Currently under construction to bring it back to former glory

The pool was rededicated as the ‘Gus Ryder Pool’, named after Marilyn Bell’s coach, the founder and coach of the Lakeshore Swim Club of New Toronto. I also just happened to find a plaque about Marilyn Bells near by as seen below…

Marilyn Bell Toronto

And that my friends is a brief history on the Sunnyside Bathing Pavilion.

As a lover of history in Toronto it thrills me to the bone that Toronto has taken the time to preserve this piece of history. I sometimes find our city is so preoccupied with putting up millions of condos that us regular folks can’t afford that they forget that we don’t have tons of places like the Sunnyside Pavilion still standing that they should not so quickly discard.

I look forward to sitting by this structure for many more years to come.

Do you have something like this in your home town? Or a structure that has lots of history that your city takes pride in preserving it? Let me know!

Liz 🙂


6 comments on “Sunnyside Bathing Pavilion – A Grand Piece of Toronto History”

  1. That is an enormous pool. What wonderful pics! It looks as though no tornado could ever knock it down. They used to build things so solid. The biggest pool we have in Austin, TX is a spring-fed pool with a natural bottom, so it can cut up your feet on sharp rocks. It’s terribly cold, and women are allowed to go topless, so no thank you. But I liked it as a teen. Nice history lesson on Sunnyside.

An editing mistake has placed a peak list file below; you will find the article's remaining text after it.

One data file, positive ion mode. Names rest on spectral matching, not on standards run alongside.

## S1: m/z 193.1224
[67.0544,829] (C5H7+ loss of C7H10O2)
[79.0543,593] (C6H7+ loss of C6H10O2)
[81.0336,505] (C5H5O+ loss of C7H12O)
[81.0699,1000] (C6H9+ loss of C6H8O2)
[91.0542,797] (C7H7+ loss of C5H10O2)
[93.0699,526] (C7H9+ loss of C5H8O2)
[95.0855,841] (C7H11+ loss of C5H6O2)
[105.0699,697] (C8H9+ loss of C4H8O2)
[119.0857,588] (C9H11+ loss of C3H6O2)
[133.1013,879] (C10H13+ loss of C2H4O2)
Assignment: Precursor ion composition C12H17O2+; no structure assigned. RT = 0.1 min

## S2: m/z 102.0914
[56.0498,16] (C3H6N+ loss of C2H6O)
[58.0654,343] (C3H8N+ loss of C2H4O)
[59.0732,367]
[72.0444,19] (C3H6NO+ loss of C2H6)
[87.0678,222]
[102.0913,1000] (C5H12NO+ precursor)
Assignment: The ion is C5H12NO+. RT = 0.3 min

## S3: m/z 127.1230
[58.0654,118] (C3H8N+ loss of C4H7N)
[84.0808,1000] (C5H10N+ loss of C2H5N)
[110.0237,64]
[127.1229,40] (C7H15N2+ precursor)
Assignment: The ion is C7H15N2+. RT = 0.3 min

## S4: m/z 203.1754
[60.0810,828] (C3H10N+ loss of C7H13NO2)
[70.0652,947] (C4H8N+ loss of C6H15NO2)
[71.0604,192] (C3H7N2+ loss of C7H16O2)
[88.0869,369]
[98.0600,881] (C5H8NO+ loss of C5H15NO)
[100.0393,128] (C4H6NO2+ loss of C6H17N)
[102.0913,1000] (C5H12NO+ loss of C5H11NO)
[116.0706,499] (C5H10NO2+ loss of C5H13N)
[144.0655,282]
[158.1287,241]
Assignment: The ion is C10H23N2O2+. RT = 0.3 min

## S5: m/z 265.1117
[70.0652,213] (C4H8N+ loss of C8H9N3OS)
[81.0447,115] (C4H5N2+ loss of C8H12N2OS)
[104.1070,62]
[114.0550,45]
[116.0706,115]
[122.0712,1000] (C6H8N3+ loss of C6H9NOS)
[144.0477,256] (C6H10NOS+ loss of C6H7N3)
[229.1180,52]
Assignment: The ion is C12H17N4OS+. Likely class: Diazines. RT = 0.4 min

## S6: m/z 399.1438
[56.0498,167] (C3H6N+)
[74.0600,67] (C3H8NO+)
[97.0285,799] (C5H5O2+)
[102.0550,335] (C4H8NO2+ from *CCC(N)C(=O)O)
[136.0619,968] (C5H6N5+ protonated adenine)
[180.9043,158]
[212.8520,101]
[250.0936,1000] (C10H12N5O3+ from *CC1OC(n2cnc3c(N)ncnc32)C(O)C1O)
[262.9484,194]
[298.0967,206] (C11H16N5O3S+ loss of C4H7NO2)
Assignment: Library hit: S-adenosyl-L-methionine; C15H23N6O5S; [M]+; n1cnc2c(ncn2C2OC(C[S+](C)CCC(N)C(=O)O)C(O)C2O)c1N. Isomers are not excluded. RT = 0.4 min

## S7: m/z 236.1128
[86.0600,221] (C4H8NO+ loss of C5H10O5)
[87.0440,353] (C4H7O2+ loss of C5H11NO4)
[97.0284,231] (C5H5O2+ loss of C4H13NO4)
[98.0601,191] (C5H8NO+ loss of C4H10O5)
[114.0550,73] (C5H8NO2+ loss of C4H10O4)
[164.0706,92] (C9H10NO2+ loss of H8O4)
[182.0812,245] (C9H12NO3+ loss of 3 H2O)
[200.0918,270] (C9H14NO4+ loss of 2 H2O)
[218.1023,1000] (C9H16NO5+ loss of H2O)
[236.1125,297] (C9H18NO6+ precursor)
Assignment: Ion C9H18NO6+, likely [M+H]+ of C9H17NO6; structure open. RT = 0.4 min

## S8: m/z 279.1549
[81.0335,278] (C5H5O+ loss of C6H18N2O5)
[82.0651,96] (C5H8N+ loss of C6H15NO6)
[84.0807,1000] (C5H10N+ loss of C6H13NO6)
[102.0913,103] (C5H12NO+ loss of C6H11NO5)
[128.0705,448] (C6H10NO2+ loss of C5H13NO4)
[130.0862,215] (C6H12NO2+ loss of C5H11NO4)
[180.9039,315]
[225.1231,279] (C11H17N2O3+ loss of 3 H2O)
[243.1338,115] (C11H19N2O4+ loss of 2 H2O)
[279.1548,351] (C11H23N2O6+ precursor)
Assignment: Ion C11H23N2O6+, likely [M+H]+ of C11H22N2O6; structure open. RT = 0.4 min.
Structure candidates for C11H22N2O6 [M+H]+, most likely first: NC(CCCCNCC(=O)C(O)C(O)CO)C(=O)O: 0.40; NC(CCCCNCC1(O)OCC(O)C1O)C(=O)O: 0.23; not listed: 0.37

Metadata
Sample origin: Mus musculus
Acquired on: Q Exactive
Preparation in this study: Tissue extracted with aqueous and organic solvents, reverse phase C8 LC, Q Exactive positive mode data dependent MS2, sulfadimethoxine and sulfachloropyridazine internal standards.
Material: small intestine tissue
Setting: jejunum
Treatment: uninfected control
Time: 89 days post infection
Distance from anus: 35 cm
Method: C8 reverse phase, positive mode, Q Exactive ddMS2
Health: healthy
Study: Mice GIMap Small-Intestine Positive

• That pool in Austin, sure does different. We have nothing like that here, only normal regular pools.

      Sunnyside is pretty cool there was always a whole amusement park too and dance halls etc. I’m working a part 2 coming soon.

  2. Amazing. Those pictures take me back to the ’20’s straight away. I used to live in Toronto a few years back. I had no idea about this! Thank you for sharing. Erin xx

    • I’m glad you enjoyed it Erin! Sometimes we miss things like this because in a big city there is always something bigger and better to look at. This is why I wanted to do a post on it, so people know that Toronto still does have some history here even if it’s hidden between 2 new condos lol 🙂

      I’m working on a Part 2 which is all about the amusement park and dance halls that were also in the Sunnyside beach area. Stay tuned!

      liz 🙂

  3. Wonderful, engaging look at the history of this iconic element of the Toronto shoreline, dear Liz (agreed, it’s really terrific that they’re restoring it). You know, in a town with two big lakes and numerous beaches dotted along both of them, one might expect some kind of similar bathing pavilion (or at least, for there to have been one at some point), but as far as I know (and I could be wrong here), Penticton has never had one. We have the darling little peach concession stand on Okanagan Lake, but that certainly is not the same thing in the slightest.

    Big hugs & many thanks for your great comment on my PNE post – happy CNE season to you!

    ♥ Jessica